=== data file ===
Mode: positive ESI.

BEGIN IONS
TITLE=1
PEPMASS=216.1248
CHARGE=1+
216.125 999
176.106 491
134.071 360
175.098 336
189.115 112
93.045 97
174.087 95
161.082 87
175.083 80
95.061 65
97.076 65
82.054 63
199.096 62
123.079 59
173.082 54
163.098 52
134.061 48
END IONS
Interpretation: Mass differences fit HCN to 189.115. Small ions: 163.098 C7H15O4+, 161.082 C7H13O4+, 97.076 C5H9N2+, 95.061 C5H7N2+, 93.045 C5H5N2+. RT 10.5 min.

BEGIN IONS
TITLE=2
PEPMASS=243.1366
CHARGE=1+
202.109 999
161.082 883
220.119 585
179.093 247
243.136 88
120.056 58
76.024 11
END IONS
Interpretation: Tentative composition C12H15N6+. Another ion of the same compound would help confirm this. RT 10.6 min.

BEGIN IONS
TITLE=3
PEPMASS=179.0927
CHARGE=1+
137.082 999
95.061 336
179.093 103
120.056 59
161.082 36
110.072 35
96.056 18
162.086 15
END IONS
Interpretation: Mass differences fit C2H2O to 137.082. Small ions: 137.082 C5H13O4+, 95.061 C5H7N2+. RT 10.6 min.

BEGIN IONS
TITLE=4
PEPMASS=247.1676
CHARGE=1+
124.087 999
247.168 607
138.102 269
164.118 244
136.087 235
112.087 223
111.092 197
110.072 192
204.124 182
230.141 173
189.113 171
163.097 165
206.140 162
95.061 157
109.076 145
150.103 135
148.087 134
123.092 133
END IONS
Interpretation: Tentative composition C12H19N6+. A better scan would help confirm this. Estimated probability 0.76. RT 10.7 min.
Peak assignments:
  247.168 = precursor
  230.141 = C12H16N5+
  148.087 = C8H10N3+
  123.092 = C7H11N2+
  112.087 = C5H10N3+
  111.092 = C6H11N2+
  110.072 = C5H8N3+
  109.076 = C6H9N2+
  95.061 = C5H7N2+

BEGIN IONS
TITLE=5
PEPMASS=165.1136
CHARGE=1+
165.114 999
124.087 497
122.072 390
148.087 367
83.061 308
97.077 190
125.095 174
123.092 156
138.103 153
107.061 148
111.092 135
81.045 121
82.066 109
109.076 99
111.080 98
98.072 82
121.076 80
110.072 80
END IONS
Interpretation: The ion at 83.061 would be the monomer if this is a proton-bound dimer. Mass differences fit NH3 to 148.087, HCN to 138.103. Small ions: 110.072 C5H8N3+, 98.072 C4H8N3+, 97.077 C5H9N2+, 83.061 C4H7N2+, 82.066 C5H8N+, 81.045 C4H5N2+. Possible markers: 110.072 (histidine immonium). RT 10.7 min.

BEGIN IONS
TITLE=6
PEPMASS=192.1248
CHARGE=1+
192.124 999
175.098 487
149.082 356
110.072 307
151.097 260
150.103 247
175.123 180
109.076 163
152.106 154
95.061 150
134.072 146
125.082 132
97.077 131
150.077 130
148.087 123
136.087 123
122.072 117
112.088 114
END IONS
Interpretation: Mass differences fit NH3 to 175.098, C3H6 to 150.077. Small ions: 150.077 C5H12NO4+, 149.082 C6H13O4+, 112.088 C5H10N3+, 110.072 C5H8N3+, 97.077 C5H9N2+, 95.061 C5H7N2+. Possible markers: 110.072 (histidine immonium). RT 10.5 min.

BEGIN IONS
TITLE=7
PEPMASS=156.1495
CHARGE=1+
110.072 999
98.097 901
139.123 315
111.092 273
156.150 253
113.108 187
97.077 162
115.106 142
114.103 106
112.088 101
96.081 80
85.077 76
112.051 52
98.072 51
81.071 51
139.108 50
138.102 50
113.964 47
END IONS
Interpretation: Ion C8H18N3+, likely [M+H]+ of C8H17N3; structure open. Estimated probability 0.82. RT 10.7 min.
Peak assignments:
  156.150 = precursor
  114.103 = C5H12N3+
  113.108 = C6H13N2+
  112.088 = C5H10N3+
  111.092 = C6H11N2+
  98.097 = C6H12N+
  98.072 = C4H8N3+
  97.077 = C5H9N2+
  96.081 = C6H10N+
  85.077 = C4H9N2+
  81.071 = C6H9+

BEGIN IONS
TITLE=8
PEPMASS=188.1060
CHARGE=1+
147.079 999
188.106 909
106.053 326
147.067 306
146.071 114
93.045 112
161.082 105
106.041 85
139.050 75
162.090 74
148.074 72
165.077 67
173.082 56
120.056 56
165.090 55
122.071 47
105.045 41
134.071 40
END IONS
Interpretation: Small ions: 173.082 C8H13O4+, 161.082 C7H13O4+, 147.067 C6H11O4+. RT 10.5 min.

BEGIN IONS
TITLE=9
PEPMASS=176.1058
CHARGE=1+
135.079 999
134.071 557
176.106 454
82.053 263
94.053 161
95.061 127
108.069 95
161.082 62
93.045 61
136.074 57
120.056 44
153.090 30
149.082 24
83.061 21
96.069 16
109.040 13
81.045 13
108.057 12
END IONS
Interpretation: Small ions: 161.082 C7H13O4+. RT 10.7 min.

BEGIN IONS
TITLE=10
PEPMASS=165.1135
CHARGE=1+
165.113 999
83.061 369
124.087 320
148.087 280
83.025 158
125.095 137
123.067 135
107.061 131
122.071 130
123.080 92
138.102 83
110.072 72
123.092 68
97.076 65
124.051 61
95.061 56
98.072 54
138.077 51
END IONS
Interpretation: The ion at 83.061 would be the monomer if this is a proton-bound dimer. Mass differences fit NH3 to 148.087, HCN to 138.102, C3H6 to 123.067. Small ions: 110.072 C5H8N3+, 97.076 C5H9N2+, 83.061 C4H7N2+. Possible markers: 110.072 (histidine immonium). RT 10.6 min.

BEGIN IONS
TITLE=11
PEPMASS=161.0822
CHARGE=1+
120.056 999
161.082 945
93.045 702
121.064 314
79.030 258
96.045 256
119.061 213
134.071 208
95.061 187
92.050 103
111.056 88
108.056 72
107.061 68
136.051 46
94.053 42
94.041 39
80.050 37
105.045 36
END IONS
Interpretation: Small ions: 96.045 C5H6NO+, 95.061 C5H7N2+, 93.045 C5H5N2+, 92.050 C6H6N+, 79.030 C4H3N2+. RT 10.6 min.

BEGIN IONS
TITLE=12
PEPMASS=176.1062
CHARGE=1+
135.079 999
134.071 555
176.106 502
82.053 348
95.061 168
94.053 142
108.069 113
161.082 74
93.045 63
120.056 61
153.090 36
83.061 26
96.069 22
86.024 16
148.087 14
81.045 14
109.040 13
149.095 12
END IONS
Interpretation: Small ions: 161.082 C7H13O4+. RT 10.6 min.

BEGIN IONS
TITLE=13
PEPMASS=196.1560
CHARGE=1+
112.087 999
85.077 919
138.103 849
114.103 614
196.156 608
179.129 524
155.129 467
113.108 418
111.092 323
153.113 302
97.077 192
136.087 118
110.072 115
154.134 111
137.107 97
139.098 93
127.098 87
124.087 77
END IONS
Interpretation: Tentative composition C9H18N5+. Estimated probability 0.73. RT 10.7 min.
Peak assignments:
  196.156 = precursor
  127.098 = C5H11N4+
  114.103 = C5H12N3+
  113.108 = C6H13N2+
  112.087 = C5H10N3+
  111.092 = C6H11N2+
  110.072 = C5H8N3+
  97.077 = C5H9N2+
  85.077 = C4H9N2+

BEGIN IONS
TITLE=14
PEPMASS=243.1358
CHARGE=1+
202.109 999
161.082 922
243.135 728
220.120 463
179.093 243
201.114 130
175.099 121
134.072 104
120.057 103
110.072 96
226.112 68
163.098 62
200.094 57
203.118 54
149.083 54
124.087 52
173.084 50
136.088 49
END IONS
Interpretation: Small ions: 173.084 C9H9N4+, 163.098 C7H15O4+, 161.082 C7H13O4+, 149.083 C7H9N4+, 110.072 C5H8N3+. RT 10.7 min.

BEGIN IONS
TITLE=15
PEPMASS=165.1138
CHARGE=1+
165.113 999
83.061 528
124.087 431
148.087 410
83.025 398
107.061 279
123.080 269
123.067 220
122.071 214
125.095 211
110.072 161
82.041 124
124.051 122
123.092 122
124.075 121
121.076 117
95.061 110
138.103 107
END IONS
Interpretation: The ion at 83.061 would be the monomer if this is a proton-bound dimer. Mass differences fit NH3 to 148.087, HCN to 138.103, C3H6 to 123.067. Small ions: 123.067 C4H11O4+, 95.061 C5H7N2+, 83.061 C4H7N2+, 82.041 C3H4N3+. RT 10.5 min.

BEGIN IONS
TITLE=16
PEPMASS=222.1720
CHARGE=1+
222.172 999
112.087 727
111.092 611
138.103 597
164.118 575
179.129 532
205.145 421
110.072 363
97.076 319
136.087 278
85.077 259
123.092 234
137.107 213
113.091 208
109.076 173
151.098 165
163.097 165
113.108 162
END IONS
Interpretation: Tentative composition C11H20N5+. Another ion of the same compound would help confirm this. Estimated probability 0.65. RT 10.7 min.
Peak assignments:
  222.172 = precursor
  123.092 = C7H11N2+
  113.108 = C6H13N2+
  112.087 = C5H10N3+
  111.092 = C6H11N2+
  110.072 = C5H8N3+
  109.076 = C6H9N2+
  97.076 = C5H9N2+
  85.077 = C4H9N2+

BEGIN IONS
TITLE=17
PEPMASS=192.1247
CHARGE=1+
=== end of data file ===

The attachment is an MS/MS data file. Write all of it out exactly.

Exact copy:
Mode: positive ESI.

BEGIN IONS
TITLE=1
PEPMASS=216.1248
CHARGE=1+
216.125 999
176.106 491
134.071 360
175.098 336
189.115 112
93.045 97
174.087 95
161.082 87
175.083 80
95.061 65
97.076 65
82.054 63
199.096 62
123.079 59
173.082 54
163.098 52
134.061 48
END IONS
Interpretation: Mass differences fit HCN to 189.115. Small ions: 163.098 C7H15O4+, 161.082 C7H13O4+, 97.076 C5H9N2+, 95.061 C5H7N2+, 93.045 C5H5N2+. RT 10.5 min.

BEGIN IONS
TITLE=2
PEPMASS=243.1366
CHARGE=1+
202.109 999
161.082 883
220.119 585
179.093 247
243.136 88
120.056 58
76.024 11
END IONS
Interpretation: Tentative composition C12H15N6+. Another ion of the same compound would help confirm this. RT 10.6 min.

BEGIN IONS
TITLE=3
PEPMASS=179.0927
CHARGE=1+
137.082 999
95.061 336
179.093 103
120.056 59
161.082 36
110.072 35
96.056 18
162.086 15
END IONS
Interpretation: Mass differences fit C2H2O to 137.082. Small ions: 137.082 C5H13O4+, 95.061 C5H7N2+. RT 10.6 min.

BEGIN IONS
TITLE=4
PEPMASS=247.1676
CHARGE=1+
124.087 999
247.168 607
138.102 269
164.118 244
136.087 235
112.087 223
111.092 197
110.072 192
204.124 182
230.141 173
189.113 171
163.097 165
206.140 162
95.061 157
109.076 145
150.103 135
148.087 134
123.092 133
END IONS
Interpretation: Tentative composition C12H19N6+. A better scan would help confirm this. Estimated probability 0.76. RT 10.7 min.
Peak assignments:
  247.168 = precursor
  230.141 = C12H16N5+
  148.087 = C8H10N3+
  123.092 = C7H11N2+
  112.087 = C5H10N3+
  111.092 = C6H11N2+
  110.072 = C5H8N3+
  109.076 = C6H9N2+
  95.061 = C5H7N2+

BEGIN IONS
TITLE=5
PEPMASS=165.1136
CHARGE=1+
165.114 999
124.087 497
122.072 390
148.087 367
83.061 308
97.077 190
125.095 174
123.092 156
138.103 153
107.061 148
111.092 135
81.045 121
82.066 109
109.076 99
111.080 98
98.072 82
121.076 80
110.072 80
END IONS
Interpretation: The ion at 83.061 would be the monomer if this is a proton-bound dimer. Mass differences fit NH3 to 148.087, HCN to 138.103. Small ions: 110.072 C5H8N3+, 98.072 C4H8N3+, 97.077 C5H9N2+, 83.061 C4H7N2+, 82.066 C5H8N+, 81.045 C4H5N2+. Possible markers: 110.072 (histidine immonium). RT 10.7 min.

BEGIN IONS
TITLE=6
PEPMASS=192.1248
CHARGE=1+
192.124 999
175.098 487
149.082 356
110.072 307
151.097 260
150.103 247
175.123 180
109.076 163
152.106 154
95.061 150
134.072 146
125.082 132
97.077 131
150.077 130
148.087 123
136.087 123
122.072 117
112.088 114
END IONS
Interpretation: Mass differences fit NH3 to 175.098, C3H6 to 150.077. Small ions: 150.077 C5H12NO4+, 149.082 C6H13O4+, 112.088 C5H10N3+, 110.072 C5H8N3+, 97.077 C5H9N2+, 95.061 C5H7N2+. Possible markers: 110.072 (histidine immonium). RT 10.5 min.

BEGIN IONS
TITLE=7
PEPMASS=156.1495
CHARGE=1+
110.072 999
98.097 901
139.123 315
111.092 273
156.150 253
113.108 187
97.077 162
115.106 142
114.103 106
112.088 101
96.081 80
85.077 76
112.051 52
98.072 51
81.071 51
139.108 50
138.102 50
113.964 47
END IONS
Interpretation: Ion C8H18N3+, likely [M+H]+ of C8H17N3; structure open. Estimated probability 0.82. RT 10.7 min.
Peak assignments:
  156.150 = precursor
  114.103 = C5H12N3+
  113.108 = C6H13N2+
  112.088 = C5H10N3+
  111.092 = C6H11N2+
  98.097 = C6H12N+
  98.072 = C4H8N3+
  97.077 = C5H9N2+
  96.081 = C6H10N+
  85.077 = C4H9N2+
  81.071 = C6H9+

BEGIN IONS
TITLE=8
PEPMASS=188.1060
CHARGE=1+
147.079 999
188.106 909
106.053 326
147.067 306
146.071 114
93.045 112
161.082 105
106.041 85
139.050 75
162.090 74
148.074 72
165.077 67
173.082 56
120.056 56
165.090 55
122.071 47
105.045 41
134.071 40
END IONS
Interpretation: Small ions: 173.082 C8H13O4+, 161.082 C7H13O4+, 147.067 C6H11O4+. RT 10.5 min.

BEGIN IONS
TITLE=9
PEPMASS=176.1058
CHARGE=1+
135.079 999
134.071 557
176.106 454
82.053 263
94.053 161
95.061 127
108.069 95
161.082 62
93.045 61
136.074 57
120.056 44
153.090 30
149.082 24
83.061 21
96.069 16
109.040 13
81.045 13
108.057 12
END IONS
Interpretation: Small ions: 161.082 C7H13O4+. RT 10.7 min.

BEGIN IONS
TITLE=10
PEPMASS=165.1135
CHARGE=1+
165.113 999
83.061 369
124.087 320
148.087 280
83.025 158
125.095 137
123.067 135
107.061 131
122.071 130
123.080 92
138.102 83
110.072 72
123.092 68
97.076 65
124.051 61
95.061 56
98.072 54
138.077 51
END IONS
Interpretation: The ion at 83.061 would be the monomer if this is a proton-bound dimer. Mass differences fit NH3 to 148.087, HCN to 138.102, C3H6 to 123.067. Small ions: 110.072 C5H8N3+, 97.076 C5H9N2+, 83.061 C4H7N2+. Possible markers: 110.072 (histidine immonium). RT 10.6 min.

BEGIN IONS
TITLE=11
PEPMASS=161.0822
CHARGE=1+
120.056 999
161.082 945
93.045 702
121.064 314
79.030 258
96.045 256
119.061 213
134.071 208
95.061 187
92.050 103
111.056 88
108.056 72
107.061 68
136.051 46
94.053 42
94.041 39
80.050 37
105.045 36
END IONS
Interpretation: Small ions: 96.045 C5H6NO+, 95.061 C5H7N2+, 93.045 C5H5N2+, 92.050 C6H6N+, 79.030 C4H3N2+. RT 10.6 min.

BEGIN IONS
TITLE=12
PEPMASS=176.1062
CHARGE=1+
135.079 999
134.071 555
176.106 502
82.053 348
95.061 168
94.053 142
108.069 113
161.082 74
93.045 63
120.056 61
153.090 36
83.061 26
96.069 22
86.024 16
148.087 14
81.045 14
109.040 13
149.095 12
END IONS
Interpretation: Small ions: 161.082 C7H13O4+. RT 10.6 min.

BEGIN IONS
TITLE=13
PEPMASS=196.1560
CHARGE=1+
112.087 999
85.077 919
138.103 849
114.103 614
196.156 608
179.129 524
155.129 467
113.108 418
111.092 323
153.113 302
97.077 192
136.087 118
110.072 115
154.134 111
137.107 97
139.098 93
127.098 87
124.087 77
END IONS
Interpretation: Tentative composition C9H18N5+. Estimated probability 0.73. RT 10.7 min.
Peak assignments:
  196.156 = precursor
  127.098 = C5H11N4+
  114.103 = C5H12N3+
  113.108 = C6H13N2+
  112.087 = C5H10N3+
  111.092 = C6H11N2+
  110.072 = C5H8N3+
  97.077 = C5H9N2+
  85.077 = C4H9N2+

BEGIN IONS
TITLE=14
PEPMASS=243.1358
CHARGE=1+
202.109 999
161.082 922
243.135 728
220.120 463
179.093 243
201.114 130
175.099 121
134.072 104
120.057 103
110.072 96
226.112 68
163.098 62
200.094 57
203.118 54
149.083 54
124.087 52
173.084 50
136.088 49
END IONS
Interpretation: Small ions: 173.084 C9H9N4+, 163.098 C7H15O4+, 161.082 C7H13O4+, 149.083 C7H9N4+, 110.072 C5H8N3+. RT 10.7 min.

BEGIN IONS
TITLE=15
PEPMASS=165.1138
CHARGE=1+
165.113 999
83.061 528
124.087 431
148.087 410
83.025 398
107.061 279
123.080 269
123.067 220
122.071 214
125.095 211
110.072 161
82.041 124
124.051 122
123.092 122
124.075 121
121.076 117
95.061 110
138.103 107
END IONS
Interpretation: The ion at 83.061 would be the monomer if this is a proton-bound dimer. Mass differences fit NH3 to 148.087, HCN to 138.103, C3H6 to 123.067. Small ions: 123.067 C4H11O4+, 95.061 C5H7N2+, 83.061 C4H7N2+, 82.041 C3H4N3+. RT 10.5 min.

BEGIN IONS
TITLE=16
PEPMASS=222.1720
CHARGE=1+
222.172 999
112.087 727
111.092 611
138.103 597
164.118 575
179.129 532
205.145 421
110.072 363
97.076 319
136.087 278
85.077 259
123.092 234
137.107 213
113.091 208
109.076 173
151.098 165
163.097 165
113.108 162
END IONS
Interpretation: Tentative composition C11H20N5+. Another ion of the same compound would help confirm this. Estimated probability 0.65. RT 10.7 min.
Peak assignments:
  222.172 = precursor
  123.092 = C7H11N2+
  113.108 = C6H13N2+
  112.087 = C5H10N3+
  111.092 = C6H11N2+
  110.072 = C5H8N3+
  109.076 = C6H9N2+
  97.076 = C5H9N2+
  85.077 = C4H9N2+

BEGIN IONS
TITLE=17
PEPMASS=192.1247
CHARGE=1+